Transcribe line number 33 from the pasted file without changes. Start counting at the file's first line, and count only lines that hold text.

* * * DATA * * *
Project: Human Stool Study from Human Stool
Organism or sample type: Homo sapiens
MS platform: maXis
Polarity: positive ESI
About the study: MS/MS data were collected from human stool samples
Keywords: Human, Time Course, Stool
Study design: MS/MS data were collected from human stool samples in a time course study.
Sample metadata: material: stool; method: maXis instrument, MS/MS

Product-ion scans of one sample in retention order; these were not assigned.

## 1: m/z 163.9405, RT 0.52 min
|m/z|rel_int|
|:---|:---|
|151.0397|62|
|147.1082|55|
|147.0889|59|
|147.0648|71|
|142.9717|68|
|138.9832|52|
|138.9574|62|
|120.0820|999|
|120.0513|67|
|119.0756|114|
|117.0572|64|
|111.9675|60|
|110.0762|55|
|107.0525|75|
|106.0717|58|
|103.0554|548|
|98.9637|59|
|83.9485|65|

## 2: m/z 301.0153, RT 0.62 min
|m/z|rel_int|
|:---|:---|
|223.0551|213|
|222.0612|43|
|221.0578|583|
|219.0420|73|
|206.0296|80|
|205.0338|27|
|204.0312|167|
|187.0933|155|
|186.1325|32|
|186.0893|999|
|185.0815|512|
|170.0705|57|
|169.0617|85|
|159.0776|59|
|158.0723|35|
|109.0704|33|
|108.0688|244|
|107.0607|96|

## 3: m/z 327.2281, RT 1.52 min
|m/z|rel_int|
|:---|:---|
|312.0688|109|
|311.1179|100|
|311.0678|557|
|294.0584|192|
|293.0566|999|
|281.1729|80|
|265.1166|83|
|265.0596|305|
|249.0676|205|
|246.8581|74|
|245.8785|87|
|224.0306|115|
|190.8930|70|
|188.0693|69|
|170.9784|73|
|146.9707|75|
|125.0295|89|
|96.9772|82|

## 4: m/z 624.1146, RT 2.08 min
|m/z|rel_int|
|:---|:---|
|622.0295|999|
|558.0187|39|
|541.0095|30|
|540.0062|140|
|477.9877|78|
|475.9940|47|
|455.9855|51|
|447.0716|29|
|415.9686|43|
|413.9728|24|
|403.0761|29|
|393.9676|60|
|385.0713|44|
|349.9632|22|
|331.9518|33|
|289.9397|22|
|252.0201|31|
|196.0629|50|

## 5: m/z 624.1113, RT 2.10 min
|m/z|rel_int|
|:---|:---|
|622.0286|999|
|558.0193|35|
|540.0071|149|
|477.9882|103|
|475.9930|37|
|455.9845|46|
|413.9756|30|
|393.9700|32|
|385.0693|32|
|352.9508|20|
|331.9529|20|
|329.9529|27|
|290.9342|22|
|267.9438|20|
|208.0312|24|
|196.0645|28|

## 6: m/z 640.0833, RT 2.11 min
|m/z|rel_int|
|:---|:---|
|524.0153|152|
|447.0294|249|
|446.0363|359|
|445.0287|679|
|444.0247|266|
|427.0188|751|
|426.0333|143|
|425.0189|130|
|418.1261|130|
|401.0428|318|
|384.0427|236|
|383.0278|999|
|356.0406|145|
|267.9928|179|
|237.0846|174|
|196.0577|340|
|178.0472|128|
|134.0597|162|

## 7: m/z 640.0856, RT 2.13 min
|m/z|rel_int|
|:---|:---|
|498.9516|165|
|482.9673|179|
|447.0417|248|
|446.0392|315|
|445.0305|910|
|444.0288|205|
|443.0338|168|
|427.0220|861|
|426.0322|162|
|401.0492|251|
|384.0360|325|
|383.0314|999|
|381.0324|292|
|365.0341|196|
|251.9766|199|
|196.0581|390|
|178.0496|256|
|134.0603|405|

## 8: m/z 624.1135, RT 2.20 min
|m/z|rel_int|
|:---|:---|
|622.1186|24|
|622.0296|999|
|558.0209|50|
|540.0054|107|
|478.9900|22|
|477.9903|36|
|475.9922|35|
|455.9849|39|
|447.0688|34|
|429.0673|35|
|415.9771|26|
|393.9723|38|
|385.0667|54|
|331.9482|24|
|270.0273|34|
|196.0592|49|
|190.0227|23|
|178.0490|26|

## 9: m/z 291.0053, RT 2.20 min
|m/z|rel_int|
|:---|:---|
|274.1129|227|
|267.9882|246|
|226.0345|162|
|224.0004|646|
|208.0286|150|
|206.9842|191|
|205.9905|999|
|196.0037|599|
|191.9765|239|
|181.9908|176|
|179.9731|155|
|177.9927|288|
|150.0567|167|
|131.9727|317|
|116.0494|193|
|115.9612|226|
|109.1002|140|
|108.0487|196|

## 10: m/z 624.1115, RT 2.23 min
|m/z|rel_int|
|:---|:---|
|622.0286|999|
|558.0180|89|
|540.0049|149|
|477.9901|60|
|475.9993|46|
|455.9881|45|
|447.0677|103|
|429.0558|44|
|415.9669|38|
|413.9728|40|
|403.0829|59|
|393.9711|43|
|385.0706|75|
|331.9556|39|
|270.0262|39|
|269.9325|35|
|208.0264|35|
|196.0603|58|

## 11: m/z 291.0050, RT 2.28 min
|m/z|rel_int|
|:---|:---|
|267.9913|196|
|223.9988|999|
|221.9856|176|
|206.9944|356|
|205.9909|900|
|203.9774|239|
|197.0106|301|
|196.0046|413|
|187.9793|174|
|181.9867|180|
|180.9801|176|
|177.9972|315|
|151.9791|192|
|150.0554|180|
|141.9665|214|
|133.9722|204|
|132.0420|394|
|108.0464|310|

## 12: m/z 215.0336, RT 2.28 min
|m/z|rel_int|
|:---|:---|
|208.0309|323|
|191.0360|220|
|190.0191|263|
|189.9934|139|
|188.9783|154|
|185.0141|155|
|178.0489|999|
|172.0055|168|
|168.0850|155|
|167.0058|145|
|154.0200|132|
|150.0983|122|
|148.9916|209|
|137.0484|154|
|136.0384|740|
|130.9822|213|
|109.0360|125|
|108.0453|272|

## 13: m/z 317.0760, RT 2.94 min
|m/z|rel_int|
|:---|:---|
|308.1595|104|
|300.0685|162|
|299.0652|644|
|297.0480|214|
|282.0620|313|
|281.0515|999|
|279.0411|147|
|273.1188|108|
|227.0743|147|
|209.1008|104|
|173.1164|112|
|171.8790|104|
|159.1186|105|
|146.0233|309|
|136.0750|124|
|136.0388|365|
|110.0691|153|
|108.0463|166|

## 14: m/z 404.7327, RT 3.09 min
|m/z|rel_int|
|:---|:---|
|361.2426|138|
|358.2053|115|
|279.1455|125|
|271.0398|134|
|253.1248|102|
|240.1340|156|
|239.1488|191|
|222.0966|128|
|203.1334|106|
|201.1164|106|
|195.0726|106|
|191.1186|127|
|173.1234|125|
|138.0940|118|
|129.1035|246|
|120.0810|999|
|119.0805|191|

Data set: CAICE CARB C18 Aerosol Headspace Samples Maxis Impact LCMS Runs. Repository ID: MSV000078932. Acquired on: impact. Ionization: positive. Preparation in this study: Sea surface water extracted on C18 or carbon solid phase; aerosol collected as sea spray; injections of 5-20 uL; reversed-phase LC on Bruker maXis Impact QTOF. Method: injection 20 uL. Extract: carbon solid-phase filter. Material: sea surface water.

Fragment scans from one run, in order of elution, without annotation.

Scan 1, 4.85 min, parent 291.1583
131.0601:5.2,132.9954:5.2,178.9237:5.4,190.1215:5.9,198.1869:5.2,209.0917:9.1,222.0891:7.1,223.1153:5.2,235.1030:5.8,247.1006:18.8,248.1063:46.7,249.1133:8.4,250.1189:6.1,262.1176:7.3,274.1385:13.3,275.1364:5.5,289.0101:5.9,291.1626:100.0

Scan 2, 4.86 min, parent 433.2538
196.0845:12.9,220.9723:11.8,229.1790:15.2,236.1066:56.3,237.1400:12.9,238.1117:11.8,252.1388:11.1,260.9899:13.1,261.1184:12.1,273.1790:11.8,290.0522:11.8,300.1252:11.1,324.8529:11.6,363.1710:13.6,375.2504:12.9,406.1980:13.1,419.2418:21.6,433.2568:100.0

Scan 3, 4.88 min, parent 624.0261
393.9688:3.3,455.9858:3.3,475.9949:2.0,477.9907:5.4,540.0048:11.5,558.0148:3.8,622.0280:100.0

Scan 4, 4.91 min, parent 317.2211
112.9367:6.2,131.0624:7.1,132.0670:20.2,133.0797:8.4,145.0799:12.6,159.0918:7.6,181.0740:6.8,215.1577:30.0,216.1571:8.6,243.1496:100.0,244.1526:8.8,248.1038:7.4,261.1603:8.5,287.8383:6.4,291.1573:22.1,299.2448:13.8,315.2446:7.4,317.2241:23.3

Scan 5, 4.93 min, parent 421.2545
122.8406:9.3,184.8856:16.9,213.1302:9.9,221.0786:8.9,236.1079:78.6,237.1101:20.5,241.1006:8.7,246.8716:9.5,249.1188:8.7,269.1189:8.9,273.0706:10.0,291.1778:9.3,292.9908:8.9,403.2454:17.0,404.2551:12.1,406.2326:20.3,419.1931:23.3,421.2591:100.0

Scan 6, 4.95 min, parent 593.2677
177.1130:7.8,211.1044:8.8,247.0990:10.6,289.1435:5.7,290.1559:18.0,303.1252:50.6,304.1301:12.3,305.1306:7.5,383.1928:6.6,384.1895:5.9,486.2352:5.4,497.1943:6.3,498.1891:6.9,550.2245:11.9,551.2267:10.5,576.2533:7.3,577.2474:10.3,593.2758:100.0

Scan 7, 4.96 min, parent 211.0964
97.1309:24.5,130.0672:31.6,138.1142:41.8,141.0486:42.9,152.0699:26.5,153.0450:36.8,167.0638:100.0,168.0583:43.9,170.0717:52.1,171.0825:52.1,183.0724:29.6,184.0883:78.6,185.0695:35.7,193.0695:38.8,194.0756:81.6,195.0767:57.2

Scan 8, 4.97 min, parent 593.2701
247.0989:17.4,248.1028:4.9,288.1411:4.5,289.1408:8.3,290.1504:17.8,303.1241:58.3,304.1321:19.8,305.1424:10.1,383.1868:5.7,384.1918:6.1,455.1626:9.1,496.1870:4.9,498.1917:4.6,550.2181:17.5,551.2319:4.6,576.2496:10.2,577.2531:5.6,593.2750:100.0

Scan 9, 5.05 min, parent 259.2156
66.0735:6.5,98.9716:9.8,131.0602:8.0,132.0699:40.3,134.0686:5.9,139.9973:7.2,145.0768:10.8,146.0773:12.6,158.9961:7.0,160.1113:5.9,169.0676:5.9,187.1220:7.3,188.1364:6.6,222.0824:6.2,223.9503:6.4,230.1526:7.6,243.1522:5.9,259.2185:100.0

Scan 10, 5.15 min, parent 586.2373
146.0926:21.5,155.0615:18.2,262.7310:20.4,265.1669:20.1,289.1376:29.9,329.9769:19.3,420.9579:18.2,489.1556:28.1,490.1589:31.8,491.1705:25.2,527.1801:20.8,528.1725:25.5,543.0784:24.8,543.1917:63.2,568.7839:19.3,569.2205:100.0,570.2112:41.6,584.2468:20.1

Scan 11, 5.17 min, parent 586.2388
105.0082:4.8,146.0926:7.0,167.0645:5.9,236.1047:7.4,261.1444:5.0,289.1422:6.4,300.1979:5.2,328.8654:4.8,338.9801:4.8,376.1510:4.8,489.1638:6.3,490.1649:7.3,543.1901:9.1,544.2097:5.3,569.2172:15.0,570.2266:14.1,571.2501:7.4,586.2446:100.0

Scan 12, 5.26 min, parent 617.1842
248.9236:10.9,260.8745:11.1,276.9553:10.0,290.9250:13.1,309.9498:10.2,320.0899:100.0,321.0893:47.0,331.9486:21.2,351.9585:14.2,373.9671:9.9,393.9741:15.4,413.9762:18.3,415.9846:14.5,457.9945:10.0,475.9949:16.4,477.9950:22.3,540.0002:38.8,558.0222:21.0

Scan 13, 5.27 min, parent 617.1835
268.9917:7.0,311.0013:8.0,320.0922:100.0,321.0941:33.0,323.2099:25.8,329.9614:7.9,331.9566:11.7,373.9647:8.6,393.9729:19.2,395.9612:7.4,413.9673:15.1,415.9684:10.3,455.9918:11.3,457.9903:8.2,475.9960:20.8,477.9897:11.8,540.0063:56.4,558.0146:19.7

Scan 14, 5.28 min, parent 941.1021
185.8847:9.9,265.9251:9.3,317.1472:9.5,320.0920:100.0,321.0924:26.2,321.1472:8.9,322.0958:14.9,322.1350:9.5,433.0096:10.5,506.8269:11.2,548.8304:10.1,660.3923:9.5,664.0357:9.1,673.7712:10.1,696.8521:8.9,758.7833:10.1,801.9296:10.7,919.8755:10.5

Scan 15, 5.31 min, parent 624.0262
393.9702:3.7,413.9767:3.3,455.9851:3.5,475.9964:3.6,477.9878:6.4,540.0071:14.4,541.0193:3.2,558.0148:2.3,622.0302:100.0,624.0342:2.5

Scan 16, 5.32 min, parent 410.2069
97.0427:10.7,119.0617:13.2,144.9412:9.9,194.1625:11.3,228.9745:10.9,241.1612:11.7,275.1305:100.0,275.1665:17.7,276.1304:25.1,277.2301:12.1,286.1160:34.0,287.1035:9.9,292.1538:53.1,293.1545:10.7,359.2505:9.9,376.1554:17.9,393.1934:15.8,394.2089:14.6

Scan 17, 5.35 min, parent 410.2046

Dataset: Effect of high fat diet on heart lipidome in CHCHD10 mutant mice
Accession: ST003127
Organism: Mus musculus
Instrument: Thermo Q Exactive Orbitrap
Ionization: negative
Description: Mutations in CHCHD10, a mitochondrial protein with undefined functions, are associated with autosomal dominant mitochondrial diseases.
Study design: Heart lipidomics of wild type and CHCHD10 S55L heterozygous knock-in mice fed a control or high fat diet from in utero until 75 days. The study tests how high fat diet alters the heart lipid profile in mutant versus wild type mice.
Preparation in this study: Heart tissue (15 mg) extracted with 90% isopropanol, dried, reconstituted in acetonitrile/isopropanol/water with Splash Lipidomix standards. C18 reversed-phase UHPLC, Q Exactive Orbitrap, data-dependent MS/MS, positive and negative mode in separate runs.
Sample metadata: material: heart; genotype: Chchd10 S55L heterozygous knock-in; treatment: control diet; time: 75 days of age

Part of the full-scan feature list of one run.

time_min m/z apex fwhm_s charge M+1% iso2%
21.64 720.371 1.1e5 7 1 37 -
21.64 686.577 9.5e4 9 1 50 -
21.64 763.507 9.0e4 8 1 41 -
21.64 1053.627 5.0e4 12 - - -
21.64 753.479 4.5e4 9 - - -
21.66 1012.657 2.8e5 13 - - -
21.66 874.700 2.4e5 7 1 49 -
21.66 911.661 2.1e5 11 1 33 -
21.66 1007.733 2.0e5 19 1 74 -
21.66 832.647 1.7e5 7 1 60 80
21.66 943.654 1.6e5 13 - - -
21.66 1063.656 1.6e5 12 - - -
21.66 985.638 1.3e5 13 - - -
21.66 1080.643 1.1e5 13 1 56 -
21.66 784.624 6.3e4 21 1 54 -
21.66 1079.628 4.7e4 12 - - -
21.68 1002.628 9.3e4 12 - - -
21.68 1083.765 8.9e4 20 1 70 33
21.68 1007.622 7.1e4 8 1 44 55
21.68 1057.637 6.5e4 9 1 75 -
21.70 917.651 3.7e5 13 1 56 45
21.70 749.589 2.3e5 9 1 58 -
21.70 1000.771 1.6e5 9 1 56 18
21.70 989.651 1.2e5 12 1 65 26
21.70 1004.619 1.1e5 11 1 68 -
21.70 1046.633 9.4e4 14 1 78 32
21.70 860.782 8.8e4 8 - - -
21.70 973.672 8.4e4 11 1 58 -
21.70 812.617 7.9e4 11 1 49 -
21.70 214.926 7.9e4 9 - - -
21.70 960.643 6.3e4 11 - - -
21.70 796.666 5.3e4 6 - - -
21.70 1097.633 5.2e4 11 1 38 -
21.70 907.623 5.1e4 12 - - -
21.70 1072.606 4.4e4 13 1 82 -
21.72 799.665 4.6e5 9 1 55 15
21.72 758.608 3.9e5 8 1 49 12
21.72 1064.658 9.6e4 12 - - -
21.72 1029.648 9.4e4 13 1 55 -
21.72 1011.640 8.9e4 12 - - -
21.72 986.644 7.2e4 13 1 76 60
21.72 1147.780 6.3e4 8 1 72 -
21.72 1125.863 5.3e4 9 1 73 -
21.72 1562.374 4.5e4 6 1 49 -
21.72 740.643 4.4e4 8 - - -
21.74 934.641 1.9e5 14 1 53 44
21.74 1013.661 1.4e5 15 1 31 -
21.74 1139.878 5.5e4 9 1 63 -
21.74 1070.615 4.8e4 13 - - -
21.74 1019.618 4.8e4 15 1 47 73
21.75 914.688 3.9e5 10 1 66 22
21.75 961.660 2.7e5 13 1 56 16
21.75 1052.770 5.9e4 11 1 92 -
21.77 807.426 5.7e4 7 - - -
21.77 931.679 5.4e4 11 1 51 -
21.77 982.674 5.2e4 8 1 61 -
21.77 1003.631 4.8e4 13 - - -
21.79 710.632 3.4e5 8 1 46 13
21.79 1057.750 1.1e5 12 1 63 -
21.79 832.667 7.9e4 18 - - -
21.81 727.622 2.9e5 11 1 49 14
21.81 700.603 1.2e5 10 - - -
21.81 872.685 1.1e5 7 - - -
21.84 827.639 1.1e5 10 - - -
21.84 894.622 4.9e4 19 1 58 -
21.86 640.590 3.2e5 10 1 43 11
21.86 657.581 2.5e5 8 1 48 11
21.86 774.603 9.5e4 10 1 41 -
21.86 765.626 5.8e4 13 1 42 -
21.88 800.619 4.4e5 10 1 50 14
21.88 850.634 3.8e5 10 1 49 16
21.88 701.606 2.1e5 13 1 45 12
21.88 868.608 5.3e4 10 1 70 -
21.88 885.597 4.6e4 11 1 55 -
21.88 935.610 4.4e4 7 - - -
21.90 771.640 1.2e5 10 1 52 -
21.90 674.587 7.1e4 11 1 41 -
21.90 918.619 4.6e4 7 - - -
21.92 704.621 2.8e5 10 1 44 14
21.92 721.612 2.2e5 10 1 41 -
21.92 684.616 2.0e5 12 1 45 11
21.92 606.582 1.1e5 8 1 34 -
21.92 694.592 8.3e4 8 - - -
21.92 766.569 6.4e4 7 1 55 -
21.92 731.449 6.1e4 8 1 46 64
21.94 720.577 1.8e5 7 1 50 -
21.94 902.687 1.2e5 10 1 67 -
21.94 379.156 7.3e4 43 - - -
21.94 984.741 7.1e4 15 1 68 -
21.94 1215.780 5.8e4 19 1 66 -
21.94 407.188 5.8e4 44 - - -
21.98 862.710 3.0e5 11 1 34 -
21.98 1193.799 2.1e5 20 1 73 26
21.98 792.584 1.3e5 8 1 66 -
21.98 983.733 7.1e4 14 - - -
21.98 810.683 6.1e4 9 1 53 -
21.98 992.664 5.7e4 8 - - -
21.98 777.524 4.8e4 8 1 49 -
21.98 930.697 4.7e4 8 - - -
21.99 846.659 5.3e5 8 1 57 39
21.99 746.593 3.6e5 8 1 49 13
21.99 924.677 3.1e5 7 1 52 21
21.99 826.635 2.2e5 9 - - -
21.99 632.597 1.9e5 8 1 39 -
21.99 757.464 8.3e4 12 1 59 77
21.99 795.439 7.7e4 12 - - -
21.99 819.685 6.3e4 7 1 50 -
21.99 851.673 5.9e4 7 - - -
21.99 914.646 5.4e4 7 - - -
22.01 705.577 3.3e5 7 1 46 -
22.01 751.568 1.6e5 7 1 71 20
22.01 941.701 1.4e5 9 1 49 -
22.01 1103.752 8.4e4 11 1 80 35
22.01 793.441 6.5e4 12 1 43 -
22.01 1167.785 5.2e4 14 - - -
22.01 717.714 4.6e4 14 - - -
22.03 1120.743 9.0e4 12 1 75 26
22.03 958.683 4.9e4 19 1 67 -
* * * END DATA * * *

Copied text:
|:---|:---|